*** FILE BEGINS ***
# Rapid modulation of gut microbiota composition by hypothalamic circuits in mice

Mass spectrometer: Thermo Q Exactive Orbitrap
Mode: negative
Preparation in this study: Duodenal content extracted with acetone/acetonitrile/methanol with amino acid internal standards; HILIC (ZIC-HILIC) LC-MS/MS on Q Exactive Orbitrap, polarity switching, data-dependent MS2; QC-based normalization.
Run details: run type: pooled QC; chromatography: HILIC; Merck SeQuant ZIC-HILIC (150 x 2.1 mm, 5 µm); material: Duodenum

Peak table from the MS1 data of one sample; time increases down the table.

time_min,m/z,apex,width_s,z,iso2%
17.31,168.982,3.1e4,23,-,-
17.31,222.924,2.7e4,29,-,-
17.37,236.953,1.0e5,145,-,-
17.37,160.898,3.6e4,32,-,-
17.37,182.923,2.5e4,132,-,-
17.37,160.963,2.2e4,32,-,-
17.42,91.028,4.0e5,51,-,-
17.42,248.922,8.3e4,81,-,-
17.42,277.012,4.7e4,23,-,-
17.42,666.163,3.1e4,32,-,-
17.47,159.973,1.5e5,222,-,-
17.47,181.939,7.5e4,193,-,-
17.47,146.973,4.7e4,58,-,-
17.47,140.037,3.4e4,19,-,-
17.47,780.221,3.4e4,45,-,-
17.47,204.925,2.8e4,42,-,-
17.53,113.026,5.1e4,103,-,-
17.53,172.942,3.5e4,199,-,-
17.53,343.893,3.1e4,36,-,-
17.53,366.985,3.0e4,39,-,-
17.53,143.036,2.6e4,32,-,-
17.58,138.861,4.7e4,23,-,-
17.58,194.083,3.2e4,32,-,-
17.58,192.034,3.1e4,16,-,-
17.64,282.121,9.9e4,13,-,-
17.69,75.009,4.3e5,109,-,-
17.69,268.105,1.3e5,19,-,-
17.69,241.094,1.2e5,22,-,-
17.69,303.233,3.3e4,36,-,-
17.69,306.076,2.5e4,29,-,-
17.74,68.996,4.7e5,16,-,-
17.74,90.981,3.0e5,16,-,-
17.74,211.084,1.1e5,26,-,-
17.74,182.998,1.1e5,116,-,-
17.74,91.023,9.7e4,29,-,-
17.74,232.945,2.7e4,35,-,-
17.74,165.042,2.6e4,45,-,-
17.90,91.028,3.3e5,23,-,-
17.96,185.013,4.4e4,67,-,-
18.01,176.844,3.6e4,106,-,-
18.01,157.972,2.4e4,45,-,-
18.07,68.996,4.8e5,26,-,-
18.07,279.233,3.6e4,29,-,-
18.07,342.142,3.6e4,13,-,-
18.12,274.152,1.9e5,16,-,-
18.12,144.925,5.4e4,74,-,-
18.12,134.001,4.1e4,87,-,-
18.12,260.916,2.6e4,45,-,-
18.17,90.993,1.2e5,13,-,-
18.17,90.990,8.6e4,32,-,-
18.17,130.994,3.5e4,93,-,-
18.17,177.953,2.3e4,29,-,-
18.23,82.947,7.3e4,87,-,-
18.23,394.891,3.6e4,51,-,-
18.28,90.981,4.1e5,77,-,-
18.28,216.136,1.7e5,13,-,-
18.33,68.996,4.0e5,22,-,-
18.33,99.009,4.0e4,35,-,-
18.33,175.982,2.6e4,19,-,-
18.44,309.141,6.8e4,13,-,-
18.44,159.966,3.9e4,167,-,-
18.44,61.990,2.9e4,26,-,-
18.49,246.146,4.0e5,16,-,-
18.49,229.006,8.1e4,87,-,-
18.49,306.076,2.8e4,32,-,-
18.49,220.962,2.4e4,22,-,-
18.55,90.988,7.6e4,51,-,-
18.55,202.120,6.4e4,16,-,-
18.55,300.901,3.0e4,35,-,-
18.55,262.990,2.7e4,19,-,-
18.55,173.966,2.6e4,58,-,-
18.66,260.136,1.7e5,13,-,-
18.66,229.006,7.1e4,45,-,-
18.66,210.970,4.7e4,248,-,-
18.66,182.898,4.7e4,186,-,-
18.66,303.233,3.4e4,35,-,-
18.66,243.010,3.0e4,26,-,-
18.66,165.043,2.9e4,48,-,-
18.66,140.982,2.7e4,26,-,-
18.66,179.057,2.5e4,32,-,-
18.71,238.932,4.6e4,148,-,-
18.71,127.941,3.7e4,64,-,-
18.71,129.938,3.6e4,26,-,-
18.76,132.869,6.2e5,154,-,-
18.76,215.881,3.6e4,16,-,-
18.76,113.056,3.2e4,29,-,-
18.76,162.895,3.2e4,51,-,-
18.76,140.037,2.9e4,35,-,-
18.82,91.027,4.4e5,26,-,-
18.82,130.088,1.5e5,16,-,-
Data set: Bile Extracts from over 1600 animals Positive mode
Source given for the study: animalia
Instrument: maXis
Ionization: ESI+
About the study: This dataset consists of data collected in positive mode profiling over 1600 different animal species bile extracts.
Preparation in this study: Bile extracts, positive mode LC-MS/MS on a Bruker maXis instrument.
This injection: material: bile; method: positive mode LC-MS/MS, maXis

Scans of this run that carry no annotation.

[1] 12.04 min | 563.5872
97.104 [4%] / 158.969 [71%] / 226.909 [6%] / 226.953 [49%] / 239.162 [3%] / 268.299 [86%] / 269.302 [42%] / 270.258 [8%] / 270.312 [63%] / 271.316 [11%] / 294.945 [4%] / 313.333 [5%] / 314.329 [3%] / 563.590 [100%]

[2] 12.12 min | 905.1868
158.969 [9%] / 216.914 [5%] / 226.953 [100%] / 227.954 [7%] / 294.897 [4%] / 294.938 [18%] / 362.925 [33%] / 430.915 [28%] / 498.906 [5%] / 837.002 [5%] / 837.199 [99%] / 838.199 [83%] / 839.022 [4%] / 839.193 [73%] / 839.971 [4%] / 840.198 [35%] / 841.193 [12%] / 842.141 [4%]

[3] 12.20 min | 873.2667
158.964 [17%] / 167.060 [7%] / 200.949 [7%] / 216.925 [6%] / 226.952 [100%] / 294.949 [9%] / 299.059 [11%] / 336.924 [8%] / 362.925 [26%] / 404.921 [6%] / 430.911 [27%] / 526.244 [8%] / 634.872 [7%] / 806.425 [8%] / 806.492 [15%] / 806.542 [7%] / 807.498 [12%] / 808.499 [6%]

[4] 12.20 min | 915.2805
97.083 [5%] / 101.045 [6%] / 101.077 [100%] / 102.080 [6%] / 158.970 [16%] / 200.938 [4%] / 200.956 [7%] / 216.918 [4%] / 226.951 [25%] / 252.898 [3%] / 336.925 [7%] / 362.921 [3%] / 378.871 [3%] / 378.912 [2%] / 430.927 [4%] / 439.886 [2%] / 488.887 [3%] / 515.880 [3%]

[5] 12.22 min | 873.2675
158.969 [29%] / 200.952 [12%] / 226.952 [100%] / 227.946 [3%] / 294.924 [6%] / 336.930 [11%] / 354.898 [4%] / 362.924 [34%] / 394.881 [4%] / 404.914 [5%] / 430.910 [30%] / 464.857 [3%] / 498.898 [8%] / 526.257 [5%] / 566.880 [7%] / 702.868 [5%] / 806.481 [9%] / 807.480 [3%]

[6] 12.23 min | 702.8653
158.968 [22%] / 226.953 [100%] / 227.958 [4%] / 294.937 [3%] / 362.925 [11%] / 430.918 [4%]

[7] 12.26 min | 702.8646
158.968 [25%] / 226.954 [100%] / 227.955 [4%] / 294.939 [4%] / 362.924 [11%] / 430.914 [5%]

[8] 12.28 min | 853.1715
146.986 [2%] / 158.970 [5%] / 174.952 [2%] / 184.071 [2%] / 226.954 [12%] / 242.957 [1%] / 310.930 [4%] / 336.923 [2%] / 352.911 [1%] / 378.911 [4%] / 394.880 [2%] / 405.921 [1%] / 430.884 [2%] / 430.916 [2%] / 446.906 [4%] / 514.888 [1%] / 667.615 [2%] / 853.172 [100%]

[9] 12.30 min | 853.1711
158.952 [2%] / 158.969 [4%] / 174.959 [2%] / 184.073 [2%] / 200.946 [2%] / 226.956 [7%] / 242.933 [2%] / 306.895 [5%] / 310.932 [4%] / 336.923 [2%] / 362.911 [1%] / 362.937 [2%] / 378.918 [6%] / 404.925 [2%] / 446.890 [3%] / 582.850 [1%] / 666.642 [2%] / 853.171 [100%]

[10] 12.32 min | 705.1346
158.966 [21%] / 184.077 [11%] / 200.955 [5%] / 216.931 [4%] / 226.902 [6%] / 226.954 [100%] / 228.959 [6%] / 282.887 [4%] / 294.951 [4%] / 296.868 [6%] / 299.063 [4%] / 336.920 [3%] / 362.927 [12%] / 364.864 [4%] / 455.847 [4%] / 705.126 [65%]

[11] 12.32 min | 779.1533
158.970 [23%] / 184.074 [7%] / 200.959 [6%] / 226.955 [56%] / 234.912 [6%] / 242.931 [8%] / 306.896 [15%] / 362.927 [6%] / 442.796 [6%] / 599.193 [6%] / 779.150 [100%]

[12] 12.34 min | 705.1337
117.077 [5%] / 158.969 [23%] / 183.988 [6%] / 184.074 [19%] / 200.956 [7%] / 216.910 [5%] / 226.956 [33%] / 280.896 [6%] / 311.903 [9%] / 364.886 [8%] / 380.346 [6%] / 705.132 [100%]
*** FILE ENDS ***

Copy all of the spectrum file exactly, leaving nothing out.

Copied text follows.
# Rapid modulation of gut microbiota composition by hypothalamic circuits in mice

Mass spectrometer: Thermo Q Exactive Orbitrap
Mode: negative
Preparation in this study: Duodenal content extracted with acetone/acetonitrile/methanol with amino acid internal standards; HILIC (ZIC-HILIC) LC-MS/MS on Q Exactive Orbitrap, polarity switching, data-dependent MS2; QC-based normalization.
Run details: run type: pooled QC; chromatography: HILIC; Merck SeQuant ZIC-HILIC (150 x 2.1 mm, 5 µm); material: Duodenum

Peak table from the MS1 data of one sample; time increases down the table.

time_min,m/z,apex,width_s,z,iso2%
17.31,168.982,3.1e4,23,-,-
17.31,222.924,2.7e4,29,-,-
17.37,236.953,1.0e5,145,-,-
17.37,160.898,3.6e4,32,-,-
17.37,182.923,2.5e4,132,-,-
17.37,160.963,2.2e4,32,-,-
17.42,91.028,4.0e5,51,-,-
17.42,248.922,8.3e4,81,-,-
17.42,277.012,4.7e4,23,-,-
17.42,666.163,3.1e4,32,-,-
17.47,159.973,1.5e5,222,-,-
17.47,181.939,7.5e4,193,-,-
17.47,146.973,4.7e4,58,-,-
17.47,140.037,3.4e4,19,-,-
17.47,780.221,3.4e4,45,-,-
17.47,204.925,2.8e4,42,-,-
17.53,113.026,5.1e4,103,-,-
17.53,172.942,3.5e4,199,-,-
17.53,343.893,3.1e4,36,-,-
17.53,366.985,3.0e4,39,-,-
17.53,143.036,2.6e4,32,-,-
17.58,138.861,4.7e4,23,-,-
17.58,194.083,3.2e4,32,-,-
17.58,192.034,3.1e4,16,-,-
17.64,282.121,9.9e4,13,-,-
17.69,75.009,4.3e5,109,-,-
17.69,268.105,1.3e5,19,-,-
17.69,241.094,1.2e5,22,-,-
17.69,303.233,3.3e4,36,-,-
17.69,306.076,2.5e4,29,-,-
17.74,68.996,4.7e5,16,-,-
17.74,90.981,3.0e5,16,-,-
17.74,211.084,1.1e5,26,-,-
17.74,182.998,1.1e5,116,-,-
17.74,91.023,9.7e4,29,-,-
17.74,232.945,2.7e4,35,-,-
17.74,165.042,2.6e4,45,-,-
17.90,91.028,3.3e5,23,-,-
17.96,185.013,4.4e4,67,-,-
18.01,176.844,3.6e4,106,-,-
18.01,157.972,2.4e4,45,-,-
18.07,68.996,4.8e5,26,-,-
18.07,279.233,3.6e4,29,-,-
18.07,342.142,3.6e4,13,-,-
18.12,274.152,1.9e5,16,-,-
18.12,144.925,5.4e4,74,-,-
18.12,134.001,4.1e4,87,-,-
18.12,260.916,2.6e4,45,-,-
18.17,90.993,1.2e5,13,-,-
18.17,90.990,8.6e4,32,-,-
18.17,130.994,3.5e4,93,-,-
18.17,177.953,2.3e4,29,-,-
18.23,82.947,7.3e4,87,-,-
18.23,394.891,3.6e4,51,-,-
18.28,90.981,4.1e5,77,-,-
18.28,216.136,1.7e5,13,-,-
18.33,68.996,4.0e5,22,-,-
18.33,99.009,4.0e4,35,-,-
18.33,175.982,2.6e4,19,-,-
18.44,309.141,6.8e4,13,-,-
18.44,159.966,3.9e4,167,-,-
18.44,61.990,2.9e4,26,-,-
18.49,246.146,4.0e5,16,-,-
18.49,229.006,8.1e4,87,-,-
18.49,306.076,2.8e4,32,-,-
18.49,220.962,2.4e4,22,-,-
18.55,90.988,7.6e4,51,-,-
18.55,202.120,6.4e4,16,-,-
18.55,300.901,3.0e4,35,-,-
18.55,262.990,2.7e4,19,-,-
18.55,173.966,2.6e4,58,-,-
18.66,260.136,1.7e5,13,-,-
18.66,229.006,7.1e4,45,-,-
18.66,210.970,4.7e4,248,-,-
18.66,182.898,4.7e4,186,-,-
18.66,303.233,3.4e4,35,-,-
18.66,243.010,3.0e4,26,-,-
18.66,165.043,2.9e4,48,-,-
18.66,140.982,2.7e4,26,-,-
18.66,179.057,2.5e4,32,-,-
18.71,238.932,4.6e4,148,-,-
18.71,127.941,3.7e4,64,-,-
18.71,129.938,3.6e4,26,-,-
18.76,132.869,6.2e5,154,-,-
18.76,215.881,3.6e4,16,-,-
18.76,113.056,3.2e4,29,-,-
18.76,162.895,3.2e4,51,-,-
18.76,140.037,2.9e4,35,-,-
18.82,91.027,4.4e5,26,-,-
18.82,130.088,1.5e5,16,-,-
Data set: Bile Extracts from over 1600 animals Positive mode
Source given for the study: animalia
Instrument: maXis
Ionization: ESI+
About the study: This dataset consists of data collected in positive mode profiling over 1600 different animal species bile extracts.
Preparation in this study: Bile extracts, positive mode LC-MS/MS on a Bruker maXis instrument.
This injection: material: bile; method: positive mode LC-MS/MS, maXis

Scans of this run that carry no annotation.

[1] 12.04 min | 563.5872
97.104 [4%] / 158.969 [71%] / 226.909 [6%] / 226.953 [49%] / 239.162 [3%] / 268.299 [86%] / 269.302 [42%] / 270.258 [8%] / 270.312 [63%] / 271.316 [11%] / 294.945 [4%] / 313.333 [5%] / 314.329 [3%] / 563.590 [100%]

[2] 12.12 min | 905.1868
158.969 [9%] / 216.914 [5%] / 226.953 [100%] / 227.954 [7%] / 294.897 [4%] / 294.938 [18%] / 362.925 [33%] / 430.915 [28%] / 498.906 [5%] / 837.002 [5%] / 837.199 [99%] / 838.199 [83%] / 839.022 [4%] / 839.193 [73%] / 839.971 [4%] / 840.198 [35%] / 841.193 [12%] / 842.141 [4%]

[3] 12.20 min | 873.2667
158.964 [17%] / 167.060 [7%] / 200.949 [7%] / 216.925 [6%] / 226.952 [100%] / 294.949 [9%] / 299.059 [11%] / 336.924 [8%] / 362.925 [26%] / 404.921 [6%] / 430.911 [27%] / 526.244 [8%] / 634.872 [7%] / 806.425 [8%] / 806.492 [15%] / 806.542 [7%] / 807.498 [12%] / 808.499 [6%]

[4] 12.20 min | 915.2805
97.083 [5%] / 101.045 [6%] / 101.077 [100%] / 102.080 [6%] / 158.970 [16%] / 200.938 [4%] / 200.956 [7%] / 216.918 [4%] / 226.951 [25%] / 252.898 [3%] / 336.925 [7%] / 362.921 [3%] / 378.871 [3%] / 378.912 [2%] / 430.927 [4%] / 439.886 [2%] / 488.887 [3%] / 515.880 [3%]

[5] 12.22 min | 873.2675
158.969 [29%] / 200.952 [12%] / 226.952 [100%] / 227.946 [3%] / 294.924 [6%] / 336.930 [11%] / 354.898 [4%] / 362.924 [34%] / 394.881 [4%] / 404.914 [5%] / 430.910 [30%] / 464.857 [3%] / 498.898 [8%] / 526.257 [5%] / 566.880 [7%] / 702.868 [5%] / 806.481 [9%] / 807.480 [3%]

[6] 12.23 min | 702.8653
158.968 [22%] / 226.953 [100%] / 227.958 [4%] / 294.937 [3%] / 362.925 [11%] / 430.918 [4%]

[7] 12.26 min | 702.8646
158.968 [25%] / 226.954 [100%] / 227.955 [4%] / 294.939 [4%] / 362.924 [11%] / 430.914 [5%]

[8] 12.28 min | 853.1715
146.986 [2%] / 158.970 [5%] / 174.952 [2%] / 184.071 [2%] / 226.954 [12%] / 242.957 [1%] / 310.930 [4%] / 336.923 [2%] / 352.911 [1%] / 378.911 [4%] / 394.880 [2%] / 405.921 [1%] / 430.884 [2%] / 430.916 [2%] / 446.906 [4%] / 514.888 [1%] / 667.615 [2%] / 853.172 [100%]

[9] 12.30 min | 853.1711
158.952 [2%] / 158.969 [4%] / 174.959 [2%] / 184.073 [2%] / 200.946 [2%] / 226.956 [7%] / 242.933 [2%] / 306.895 [5%] / 310.932 [4%] / 336.923 [2%] / 362.911 [1%] / 362.937 [2%] / 378.918 [6%] / 404.925 [2%] / 446.890 [3%] / 582.850 [1%] / 666.642 [2%] / 853.171 [100%]

[10] 12.32 min | 705.1346
158.966 [21%] / 184.077 [11%] / 200.955 [5%] / 216.931 [4%] / 226.902 [6%] / 226.954 [100%] / 228.959 [6%] / 282.887 [4%] / 294.951 [4%] / 296.868 [6%] / 299.063 [4%] / 336.920 [3%] / 362.927 [12%] / 364.864 [4%] / 455.847 [4%] / 705.126 [65%]

[11] 12.32 min | 779.1533
158.970 [23%] / 184.074 [7%] / 200.959 [6%] / 226.955 [56%] / 234.912 [6%] / 242.931 [8%] / 306.896 [15%] / 362.927 [6%] / 442.796 [6%] / 599.193 [6%] / 779.150 [100%]

[12] 12.34 min | 705.1337
117.077 [5%] / 158.969 [23%] / 183.988 [6%] / 184.074 [19%] / 200.956 [7%] / 216.910 [5%] / 226.956 [33%] / 280.896 [6%] / 311.903 [9%] / 364.886 [8%] / 380.346 [6%] / 705.132 [100%]